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MOVIE REVIEW : UNCUT VERSION OF ‘THE BOY FRIEND’

Times Staff Writer

When “The Boy Friend,” Ken Russell’s inspired film of Sandy Wilson’s tongue-in-cheek ‘20s musical, was released in America during the 1971 Christmas season, MGM had already trimmed its two-hour, 14-minute running time by 26 minutes. That didn’t prevent it from making the 10 best lists of eight prominent critics or from being Oscar-nominated for best-score adaptation. Yet critic Andrew Sarris complained at the time that “the cuts in ‘The Boy Friend’ are particularly injurious in that they lop off running gags so they are left dangling pointlessly, the surest way I know to make any movie seem longer, with a shorter running time.”

Those cuts have now been restored by MGM/UA Classics’ Michael Schlesinger, and the original version premieres at the Nuart, Sunday through Saturday. It’s a delight, one of the high points of Russell’s extravagantly uneven career. But truth to tell, it does seem a bit lengthy. Had Russell himself chosen to sweat out a reprise here and there from his countless, vivid production numbers he might have avoided the front-office tampering with his continuity and, at the same time, come through with a tighter, punchier film. Even so, “The Boy Friend” is very special to begin with. Those who are going to go with it at all are also likely to go the full distance, as they did with George Cukor’s restored “A Star Is Born.”

When Russell took Twiggy, the pencil-slim Cockney model who was to make her film debut in his movie, to an amateur production of “The Boy Friend” (in a place called Chingford, Essex), the cast got wind of his presence and played to him, to the hilt. From this experience came the concept for his film: turning it into a backstage musical in direct homage to “Forty-Second Street.”

Russell then added two more twists. He has the eager understudy (Twiggy)--who goes on when the leading lady (Glenda Jackson, in a delicious tough-but-tender unbilled cameo) breaks her leg--already in unreciprocated love with the curly-topped juvenile (Christopher Gable). Then he has a Busby Berkeley-like Hollywood director, Cecil B. De Thrill (Vladek Sheybal) show up unexpectedly at the whole amusingly ragged performance: a sparsely attended matinee at Portsmouth’s glorious but seedy Victorian-era Theatre Royal.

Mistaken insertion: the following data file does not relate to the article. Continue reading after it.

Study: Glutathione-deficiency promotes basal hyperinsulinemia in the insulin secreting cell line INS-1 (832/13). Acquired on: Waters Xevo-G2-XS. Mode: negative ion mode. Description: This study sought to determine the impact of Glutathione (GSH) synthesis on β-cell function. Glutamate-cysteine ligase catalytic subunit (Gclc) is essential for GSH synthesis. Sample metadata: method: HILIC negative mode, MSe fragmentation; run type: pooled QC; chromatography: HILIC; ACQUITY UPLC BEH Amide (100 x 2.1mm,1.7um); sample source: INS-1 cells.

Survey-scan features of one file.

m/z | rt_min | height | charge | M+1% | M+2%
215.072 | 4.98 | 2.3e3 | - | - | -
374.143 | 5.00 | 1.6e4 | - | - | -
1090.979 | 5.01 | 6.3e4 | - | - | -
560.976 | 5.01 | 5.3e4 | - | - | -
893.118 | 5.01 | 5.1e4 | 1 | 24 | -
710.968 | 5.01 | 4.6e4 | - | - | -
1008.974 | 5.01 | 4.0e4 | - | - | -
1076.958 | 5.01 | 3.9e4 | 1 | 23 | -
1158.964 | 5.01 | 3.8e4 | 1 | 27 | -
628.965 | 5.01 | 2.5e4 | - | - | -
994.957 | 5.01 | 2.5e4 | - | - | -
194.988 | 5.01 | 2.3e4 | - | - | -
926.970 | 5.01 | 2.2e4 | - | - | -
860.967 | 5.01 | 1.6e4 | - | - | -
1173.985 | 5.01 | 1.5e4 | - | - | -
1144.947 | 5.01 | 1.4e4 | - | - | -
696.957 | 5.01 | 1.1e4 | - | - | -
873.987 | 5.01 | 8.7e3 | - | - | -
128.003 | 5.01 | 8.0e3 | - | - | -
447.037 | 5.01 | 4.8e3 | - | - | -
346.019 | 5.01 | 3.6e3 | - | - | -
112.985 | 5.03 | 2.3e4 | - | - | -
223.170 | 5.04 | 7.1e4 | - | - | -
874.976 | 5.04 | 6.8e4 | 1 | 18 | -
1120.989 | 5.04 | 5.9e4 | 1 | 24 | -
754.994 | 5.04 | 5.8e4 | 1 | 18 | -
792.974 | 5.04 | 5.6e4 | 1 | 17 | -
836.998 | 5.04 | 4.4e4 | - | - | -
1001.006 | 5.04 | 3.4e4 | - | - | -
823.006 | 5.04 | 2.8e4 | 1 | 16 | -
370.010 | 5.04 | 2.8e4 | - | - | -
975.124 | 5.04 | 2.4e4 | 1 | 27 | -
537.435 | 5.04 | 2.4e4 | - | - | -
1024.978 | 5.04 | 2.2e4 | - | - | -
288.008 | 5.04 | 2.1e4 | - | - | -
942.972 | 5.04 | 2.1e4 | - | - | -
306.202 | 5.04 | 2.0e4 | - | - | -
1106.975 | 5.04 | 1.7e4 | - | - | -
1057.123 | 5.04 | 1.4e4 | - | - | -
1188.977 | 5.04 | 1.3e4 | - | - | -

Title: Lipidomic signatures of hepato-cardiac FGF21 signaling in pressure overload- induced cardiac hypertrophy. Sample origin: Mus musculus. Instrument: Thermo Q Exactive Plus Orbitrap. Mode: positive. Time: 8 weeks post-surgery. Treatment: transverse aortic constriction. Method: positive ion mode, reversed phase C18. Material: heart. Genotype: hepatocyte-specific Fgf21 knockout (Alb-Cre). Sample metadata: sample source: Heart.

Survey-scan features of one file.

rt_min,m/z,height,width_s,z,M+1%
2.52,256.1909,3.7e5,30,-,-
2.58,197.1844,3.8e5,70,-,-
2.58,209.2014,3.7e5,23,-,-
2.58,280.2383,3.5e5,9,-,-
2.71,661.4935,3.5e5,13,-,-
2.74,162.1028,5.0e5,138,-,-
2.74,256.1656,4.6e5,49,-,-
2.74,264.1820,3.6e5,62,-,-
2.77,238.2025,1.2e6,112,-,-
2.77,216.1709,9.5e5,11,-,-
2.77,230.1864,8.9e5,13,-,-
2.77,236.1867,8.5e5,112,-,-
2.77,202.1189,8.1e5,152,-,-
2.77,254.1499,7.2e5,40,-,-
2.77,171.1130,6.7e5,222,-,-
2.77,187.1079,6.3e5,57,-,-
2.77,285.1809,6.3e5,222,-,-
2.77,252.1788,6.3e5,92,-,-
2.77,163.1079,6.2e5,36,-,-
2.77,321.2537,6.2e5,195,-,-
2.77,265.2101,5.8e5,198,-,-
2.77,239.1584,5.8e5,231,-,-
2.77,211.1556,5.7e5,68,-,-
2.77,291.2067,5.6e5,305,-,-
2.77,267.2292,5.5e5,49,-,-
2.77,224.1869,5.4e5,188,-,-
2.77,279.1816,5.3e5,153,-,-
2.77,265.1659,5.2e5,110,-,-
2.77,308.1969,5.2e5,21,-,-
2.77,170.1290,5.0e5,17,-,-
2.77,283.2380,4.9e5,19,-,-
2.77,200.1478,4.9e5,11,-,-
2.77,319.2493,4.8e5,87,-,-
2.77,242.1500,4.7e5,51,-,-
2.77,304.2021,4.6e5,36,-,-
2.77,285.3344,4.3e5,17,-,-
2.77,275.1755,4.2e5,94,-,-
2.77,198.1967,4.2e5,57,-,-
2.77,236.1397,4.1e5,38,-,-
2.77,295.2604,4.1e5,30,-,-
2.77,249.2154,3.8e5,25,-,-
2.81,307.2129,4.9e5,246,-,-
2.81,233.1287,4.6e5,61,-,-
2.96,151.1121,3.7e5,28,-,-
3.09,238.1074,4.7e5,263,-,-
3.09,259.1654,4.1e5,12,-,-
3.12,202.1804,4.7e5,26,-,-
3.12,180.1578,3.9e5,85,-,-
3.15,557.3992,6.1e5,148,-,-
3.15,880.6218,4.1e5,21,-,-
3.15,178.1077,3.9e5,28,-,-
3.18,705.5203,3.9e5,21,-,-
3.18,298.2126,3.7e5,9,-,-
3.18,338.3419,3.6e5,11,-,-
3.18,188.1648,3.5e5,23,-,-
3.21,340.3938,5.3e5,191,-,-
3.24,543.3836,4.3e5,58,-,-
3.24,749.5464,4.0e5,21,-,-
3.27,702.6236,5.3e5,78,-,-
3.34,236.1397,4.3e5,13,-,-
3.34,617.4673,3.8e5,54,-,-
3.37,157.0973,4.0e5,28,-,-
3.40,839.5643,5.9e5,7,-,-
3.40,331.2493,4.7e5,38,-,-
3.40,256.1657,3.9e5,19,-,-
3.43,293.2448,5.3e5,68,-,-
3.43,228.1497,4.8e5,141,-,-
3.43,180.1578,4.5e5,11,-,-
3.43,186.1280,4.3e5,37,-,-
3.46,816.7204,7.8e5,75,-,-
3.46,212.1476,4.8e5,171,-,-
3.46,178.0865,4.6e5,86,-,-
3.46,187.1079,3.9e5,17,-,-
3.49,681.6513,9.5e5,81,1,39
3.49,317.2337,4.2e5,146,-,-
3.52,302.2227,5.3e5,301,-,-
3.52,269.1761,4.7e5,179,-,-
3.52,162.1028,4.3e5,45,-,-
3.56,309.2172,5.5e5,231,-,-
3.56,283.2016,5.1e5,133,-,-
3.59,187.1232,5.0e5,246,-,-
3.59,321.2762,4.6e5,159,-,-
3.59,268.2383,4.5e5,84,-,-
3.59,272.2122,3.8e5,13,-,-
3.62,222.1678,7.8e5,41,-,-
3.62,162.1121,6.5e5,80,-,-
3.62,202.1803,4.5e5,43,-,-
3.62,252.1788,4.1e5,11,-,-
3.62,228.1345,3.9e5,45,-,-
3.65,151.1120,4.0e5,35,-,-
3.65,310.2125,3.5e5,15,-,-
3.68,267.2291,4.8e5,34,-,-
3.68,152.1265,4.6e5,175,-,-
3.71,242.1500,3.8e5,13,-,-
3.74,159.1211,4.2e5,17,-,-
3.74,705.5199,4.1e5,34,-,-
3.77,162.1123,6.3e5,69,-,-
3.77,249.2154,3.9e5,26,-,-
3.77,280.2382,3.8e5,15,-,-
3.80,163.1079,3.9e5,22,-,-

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The sincerity of Twiggy’s emotion gives poignance to Wilson’s deliberate silliness. So does the presence of De Thrill, which allows us to see much of the musical in his imagination as a Berkeleyesque extravaganza. As a result, “The Boy Friend” plays lots like Woody Allen’s “The Purple Rose of Cairo”: a loving memento of what the movies meant in a Depression-ridden world. It’s also an affectionate tip-of-the-hat to those sturdy provincial troupers who’ll never make it to London’s West End.

Production designer Tony Walton and costume designer Shirley Russell (neither of whom were Oscar-nominated) gave “The Boy Friend” (rated G) the wonderful gaudy look of a ‘20s dance card. (You may recall that the Wilson musical is set on the Riviera at a finishing school for British girls).

The restored footage includes two songs, “It’s Nicer in Nice” and “The You-Don’t-Want-to-Play-With-Me Blues,” and a seven-minute Grecian fantasy in which Twiggy imagines the entire cast in an outrageous yet innocent bacchanal, most of which MGM had cut. This sequence is the most typically Russell-ish portion of the entire film, and its campiness does indeed threaten to push over the top what is already a pretty precious entertainment. Also restored, along with other bits and pieces, is a running gag involving the wife (Anna Jameson) of a two-timing actor.

For all her wistful radiance here, Twiggy did not go on to a major screen career. But several seasons ago she conquered Broadway in “My One and Only” with lanky Tommy Tune--one of the chorus boys in “The Boy Friend.”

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‘THE BOY FRIEND’

An MGM/UA Classics release of a Russflix production for MGM-EMI. Writer-producer-director Ken Russell. Based on the Sandy Wilson musical. Associate producer Harry Benn. Camera David Watkin. Music arranger-conductor Peter Maxwell Davies. Choreographer Christopher Gable et al. Production designer Tony Walton. Costumes Shirley Russell. Film editor Michael Bradsell. With Twiggy, Christopher Gable, Tommy Tune, Antonia Ellis, Max Adrian, Barbara Windsor, Vladek Sheybal, Moyra Fraser, Bryan Pringle.

Running time: 2 hours, 14 minutes.

MPAA rating: G (general audiences).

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